Another technology which will add to this fourth industrial revolution is the improvements that technologies such as 5G will bring to connectivity and for devices to be able to quickly report activity, but also gather data from other devices and sensors more rapidly as well. This means much faster reactions from stuff like autonomous vehicles for example.

When we think about the fourth industrial revolution then one of the key aspects of this revolution is how all these different technologies are coming together to build new methods and ways of undertaking activities and experiences.

I then started to focus on the main part of the presentaiton on learning analytics and ethical considerations. We already have systems that gather data on student activity (and other university functions).

What learning analytics does is take that data from various sources and datasets and brings it together into a single hub. You can then use that data to discover insights about student activity, learning, the curriculum and other parts of the student experience.

Jisc has been at the forefront of the learning analytics revolution and I mentioned some stats I had.

• 750 million records in the learning data hub.
• 24 HEIs signed up for using the LA service – all at various stages
• 7 FEIs signed up for piloting LA in 19/20
• 40,000 + students have used the Study Goal App this month (at least once)
• Almost 7000 staff have used Data Explorer Dashboard last month (at least once)

The real power of learning analytics is bringing dataset together to understand the narratives behind those data stories. It’s not just about looking at data, but using those insights from that data to discover the true underlying narrative.

I discussed the algorithms and recipes that could be used to analyse data, but be aware that algorithms are subject to bias, but you could also use algorithms to remove bias.

I wanted to explain why the use of data could be useful in the world of learning and teaching. I wanted to discuss how universities should harness the power of their data and use analytics to tackle some of the big strategic challenges within the organisation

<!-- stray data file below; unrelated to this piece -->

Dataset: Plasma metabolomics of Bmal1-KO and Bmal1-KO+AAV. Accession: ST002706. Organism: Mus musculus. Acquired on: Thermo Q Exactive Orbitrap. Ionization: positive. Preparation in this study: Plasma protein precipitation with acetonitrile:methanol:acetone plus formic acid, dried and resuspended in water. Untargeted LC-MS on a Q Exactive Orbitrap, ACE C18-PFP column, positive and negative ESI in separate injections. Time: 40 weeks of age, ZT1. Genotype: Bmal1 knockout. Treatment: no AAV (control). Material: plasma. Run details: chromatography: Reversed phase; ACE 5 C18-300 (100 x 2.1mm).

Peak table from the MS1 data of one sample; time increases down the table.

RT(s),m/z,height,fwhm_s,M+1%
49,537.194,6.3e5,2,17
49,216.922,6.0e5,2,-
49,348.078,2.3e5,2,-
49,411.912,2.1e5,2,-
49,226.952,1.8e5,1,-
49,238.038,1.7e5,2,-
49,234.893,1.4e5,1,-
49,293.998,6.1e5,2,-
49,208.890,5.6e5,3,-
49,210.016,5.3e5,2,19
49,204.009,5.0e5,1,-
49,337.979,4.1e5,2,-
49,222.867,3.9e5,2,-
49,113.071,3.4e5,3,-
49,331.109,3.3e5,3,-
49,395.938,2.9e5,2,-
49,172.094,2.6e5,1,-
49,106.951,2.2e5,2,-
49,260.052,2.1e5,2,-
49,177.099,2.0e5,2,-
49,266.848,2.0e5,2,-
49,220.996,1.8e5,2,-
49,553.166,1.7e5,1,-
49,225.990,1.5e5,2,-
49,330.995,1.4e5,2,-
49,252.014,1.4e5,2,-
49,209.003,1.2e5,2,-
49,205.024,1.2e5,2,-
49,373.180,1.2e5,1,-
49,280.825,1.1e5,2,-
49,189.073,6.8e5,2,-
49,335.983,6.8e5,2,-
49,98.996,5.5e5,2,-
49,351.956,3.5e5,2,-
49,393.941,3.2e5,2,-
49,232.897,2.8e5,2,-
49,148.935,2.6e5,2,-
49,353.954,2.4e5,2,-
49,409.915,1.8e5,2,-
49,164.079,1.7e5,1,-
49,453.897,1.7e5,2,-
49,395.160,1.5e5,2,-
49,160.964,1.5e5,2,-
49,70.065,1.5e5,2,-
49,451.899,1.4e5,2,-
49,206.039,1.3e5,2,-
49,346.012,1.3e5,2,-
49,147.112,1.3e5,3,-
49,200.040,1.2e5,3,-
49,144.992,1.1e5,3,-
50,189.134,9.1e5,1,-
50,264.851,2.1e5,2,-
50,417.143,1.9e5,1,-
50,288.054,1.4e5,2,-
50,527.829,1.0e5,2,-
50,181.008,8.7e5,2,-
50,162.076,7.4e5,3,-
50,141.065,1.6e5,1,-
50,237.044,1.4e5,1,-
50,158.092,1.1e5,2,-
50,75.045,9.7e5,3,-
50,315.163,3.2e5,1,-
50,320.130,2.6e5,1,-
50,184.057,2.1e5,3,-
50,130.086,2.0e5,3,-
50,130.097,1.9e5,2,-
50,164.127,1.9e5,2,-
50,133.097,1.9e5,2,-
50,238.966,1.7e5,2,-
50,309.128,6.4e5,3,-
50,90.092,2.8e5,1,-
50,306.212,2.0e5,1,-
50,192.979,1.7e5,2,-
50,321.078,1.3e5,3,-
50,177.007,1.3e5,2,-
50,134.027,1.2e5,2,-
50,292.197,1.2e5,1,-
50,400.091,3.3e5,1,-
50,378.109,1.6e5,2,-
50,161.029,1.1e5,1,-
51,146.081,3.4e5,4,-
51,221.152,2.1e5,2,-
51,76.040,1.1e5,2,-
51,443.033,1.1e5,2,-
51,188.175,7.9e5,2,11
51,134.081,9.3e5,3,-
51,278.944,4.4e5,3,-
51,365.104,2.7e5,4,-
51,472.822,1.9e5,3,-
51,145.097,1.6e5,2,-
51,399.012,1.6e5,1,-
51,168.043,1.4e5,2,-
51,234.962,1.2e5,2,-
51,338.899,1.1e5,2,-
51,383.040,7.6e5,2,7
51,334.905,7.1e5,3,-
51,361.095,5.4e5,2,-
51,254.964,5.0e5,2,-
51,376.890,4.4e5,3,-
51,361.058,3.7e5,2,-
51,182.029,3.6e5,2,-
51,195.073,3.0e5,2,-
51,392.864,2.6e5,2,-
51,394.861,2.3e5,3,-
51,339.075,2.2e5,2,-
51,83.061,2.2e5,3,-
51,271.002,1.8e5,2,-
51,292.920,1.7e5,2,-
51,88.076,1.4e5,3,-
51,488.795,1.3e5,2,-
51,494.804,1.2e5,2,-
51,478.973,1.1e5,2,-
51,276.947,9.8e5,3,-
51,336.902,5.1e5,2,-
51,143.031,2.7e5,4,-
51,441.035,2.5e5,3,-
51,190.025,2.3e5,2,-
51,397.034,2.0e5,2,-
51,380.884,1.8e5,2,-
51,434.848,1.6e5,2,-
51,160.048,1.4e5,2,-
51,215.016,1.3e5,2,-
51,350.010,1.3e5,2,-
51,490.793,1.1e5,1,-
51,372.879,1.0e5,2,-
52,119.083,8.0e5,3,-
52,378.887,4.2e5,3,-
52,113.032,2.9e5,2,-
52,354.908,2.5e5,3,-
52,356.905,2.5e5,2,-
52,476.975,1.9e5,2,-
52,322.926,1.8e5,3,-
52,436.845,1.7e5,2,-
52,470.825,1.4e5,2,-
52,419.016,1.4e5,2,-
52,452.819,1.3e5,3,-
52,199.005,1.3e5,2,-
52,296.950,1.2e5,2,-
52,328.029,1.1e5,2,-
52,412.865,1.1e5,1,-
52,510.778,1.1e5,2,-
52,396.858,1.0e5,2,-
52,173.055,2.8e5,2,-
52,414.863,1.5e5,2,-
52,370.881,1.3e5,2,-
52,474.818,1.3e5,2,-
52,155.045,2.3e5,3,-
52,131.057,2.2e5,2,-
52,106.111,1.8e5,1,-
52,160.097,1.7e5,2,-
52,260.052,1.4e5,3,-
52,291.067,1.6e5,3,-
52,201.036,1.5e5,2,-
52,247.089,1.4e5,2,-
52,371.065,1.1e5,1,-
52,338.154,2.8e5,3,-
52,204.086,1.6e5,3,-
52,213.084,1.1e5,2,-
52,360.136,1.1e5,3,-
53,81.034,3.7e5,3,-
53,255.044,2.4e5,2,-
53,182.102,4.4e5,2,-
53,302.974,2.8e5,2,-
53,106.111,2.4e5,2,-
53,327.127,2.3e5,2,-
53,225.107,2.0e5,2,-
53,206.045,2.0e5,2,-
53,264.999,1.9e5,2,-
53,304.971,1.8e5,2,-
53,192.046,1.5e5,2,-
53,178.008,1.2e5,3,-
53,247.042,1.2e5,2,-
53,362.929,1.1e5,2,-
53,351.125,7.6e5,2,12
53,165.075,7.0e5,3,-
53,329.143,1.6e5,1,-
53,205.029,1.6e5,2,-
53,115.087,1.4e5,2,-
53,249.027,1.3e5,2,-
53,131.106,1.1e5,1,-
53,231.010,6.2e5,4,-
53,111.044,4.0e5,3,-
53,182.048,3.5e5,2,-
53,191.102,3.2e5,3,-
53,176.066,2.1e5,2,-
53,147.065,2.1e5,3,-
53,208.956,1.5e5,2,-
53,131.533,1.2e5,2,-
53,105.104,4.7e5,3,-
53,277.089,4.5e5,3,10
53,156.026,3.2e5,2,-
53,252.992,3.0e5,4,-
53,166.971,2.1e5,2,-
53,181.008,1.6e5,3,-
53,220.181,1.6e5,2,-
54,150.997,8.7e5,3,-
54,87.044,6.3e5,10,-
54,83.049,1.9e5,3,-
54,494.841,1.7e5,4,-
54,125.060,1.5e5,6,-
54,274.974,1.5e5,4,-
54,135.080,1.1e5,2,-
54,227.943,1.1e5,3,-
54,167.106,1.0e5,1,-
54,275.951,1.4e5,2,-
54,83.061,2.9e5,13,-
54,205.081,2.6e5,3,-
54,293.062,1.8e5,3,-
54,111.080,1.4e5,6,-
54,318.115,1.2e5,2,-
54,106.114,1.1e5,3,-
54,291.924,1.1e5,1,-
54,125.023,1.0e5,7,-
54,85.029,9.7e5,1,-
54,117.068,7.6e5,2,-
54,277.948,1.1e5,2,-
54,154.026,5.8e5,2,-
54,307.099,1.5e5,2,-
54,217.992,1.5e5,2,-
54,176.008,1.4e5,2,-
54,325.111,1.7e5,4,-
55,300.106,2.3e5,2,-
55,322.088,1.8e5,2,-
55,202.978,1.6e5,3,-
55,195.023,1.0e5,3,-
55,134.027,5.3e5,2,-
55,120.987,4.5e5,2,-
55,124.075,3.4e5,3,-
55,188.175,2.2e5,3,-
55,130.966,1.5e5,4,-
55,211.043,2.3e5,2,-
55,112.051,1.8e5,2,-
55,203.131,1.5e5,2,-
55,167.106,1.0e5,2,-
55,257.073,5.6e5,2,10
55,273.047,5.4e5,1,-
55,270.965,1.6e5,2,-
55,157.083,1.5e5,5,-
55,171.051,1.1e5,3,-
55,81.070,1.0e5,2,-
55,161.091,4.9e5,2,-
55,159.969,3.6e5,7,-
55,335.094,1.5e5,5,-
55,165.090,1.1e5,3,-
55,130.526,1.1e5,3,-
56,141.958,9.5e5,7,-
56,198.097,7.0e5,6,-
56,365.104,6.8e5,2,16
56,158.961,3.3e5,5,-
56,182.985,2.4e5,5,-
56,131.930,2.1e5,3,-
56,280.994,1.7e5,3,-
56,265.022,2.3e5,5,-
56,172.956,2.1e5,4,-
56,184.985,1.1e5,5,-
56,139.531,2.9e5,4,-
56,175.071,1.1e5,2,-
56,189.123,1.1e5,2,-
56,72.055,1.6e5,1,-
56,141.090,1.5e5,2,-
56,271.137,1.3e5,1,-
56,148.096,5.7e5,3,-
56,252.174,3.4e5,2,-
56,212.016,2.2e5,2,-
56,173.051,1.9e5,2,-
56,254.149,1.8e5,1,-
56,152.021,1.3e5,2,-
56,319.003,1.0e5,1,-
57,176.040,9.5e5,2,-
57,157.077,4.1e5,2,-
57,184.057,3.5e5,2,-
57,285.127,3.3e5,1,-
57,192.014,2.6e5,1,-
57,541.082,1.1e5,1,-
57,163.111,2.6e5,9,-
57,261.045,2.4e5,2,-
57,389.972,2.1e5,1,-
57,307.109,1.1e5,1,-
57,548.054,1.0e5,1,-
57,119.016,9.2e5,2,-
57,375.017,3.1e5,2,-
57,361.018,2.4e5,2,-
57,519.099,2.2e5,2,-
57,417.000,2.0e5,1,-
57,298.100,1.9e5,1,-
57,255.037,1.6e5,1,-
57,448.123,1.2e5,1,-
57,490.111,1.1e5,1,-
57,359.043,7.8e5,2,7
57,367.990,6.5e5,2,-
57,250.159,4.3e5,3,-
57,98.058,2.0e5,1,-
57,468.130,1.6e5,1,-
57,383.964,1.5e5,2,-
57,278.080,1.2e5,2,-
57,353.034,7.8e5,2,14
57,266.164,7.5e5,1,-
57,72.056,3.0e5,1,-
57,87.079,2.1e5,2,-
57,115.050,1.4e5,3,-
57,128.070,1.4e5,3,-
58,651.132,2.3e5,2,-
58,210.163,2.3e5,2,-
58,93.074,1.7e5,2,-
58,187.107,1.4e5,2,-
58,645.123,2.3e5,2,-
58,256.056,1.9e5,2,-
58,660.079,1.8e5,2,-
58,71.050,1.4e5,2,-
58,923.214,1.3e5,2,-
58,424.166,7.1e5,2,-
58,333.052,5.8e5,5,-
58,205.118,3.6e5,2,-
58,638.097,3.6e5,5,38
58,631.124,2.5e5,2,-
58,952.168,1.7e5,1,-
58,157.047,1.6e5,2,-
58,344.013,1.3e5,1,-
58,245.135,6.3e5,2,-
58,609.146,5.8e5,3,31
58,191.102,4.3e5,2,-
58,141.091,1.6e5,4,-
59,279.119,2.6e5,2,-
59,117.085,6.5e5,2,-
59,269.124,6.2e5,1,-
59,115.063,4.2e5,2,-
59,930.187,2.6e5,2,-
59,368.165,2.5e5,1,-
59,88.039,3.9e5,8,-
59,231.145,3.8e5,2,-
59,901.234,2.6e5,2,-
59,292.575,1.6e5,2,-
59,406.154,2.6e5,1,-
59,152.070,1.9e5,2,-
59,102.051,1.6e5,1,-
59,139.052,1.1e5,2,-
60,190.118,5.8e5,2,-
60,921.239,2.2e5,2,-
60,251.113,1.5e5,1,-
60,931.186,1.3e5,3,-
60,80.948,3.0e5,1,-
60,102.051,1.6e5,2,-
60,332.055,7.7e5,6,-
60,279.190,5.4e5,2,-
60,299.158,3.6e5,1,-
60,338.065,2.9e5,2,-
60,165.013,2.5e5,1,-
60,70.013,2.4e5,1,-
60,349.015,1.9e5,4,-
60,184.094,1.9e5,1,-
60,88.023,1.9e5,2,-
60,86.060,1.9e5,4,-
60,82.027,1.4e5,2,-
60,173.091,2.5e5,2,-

It could help us to understand why and how we could transform teaching. Could we use analytics to help us in transforming teaching to improve the overall student experience, taking advantage of the full potential of big data, AI and other technologies in enabling, enhancing and improving the university and college experience. What does the teaching look like when it has been transformed? What does the curriculum look like when teaching has been transformed? We need to understand the initial steps and activities universities and colleges need to undertake to start the process of transforming teaching.

Could analytics and data allow for personalised adaptive learning. An individualised approach that takes learner diversity, performance and behaviour into account. A learning journey that adapts as the learner travels along. What does learning look like when it adapts to meet individual learner needs? We need to understand the initial steps and activities universities and colleges need to undertake to enable them to build a personalised adaptive approach for learning.

Can we create a credible, authentic, valued and accurate assessment model. Could data, AI, digital experiential learning and micro-credentials replace high-stakes tests? Could this help deliver true lifelong learning? Could this improve employability and student outcomes? Do we need to “fix” assessment, or do we need to re-imagine assessment? Understanding the reasoning and processes behind current assessment models, alongside what is the purpose of assessment, will allow us to build new a new paradigm for assessment and assessing learning in new ways.

Could we improve the student experience through creating a seamless experience between the digital and physical estates. Making digital and physical estates work together which are responsive to student journeys and interactions. How do we move from the smart estate to the intelligent estate? Can we describe our estates from a digital perspective? How do we do this, how could we do this?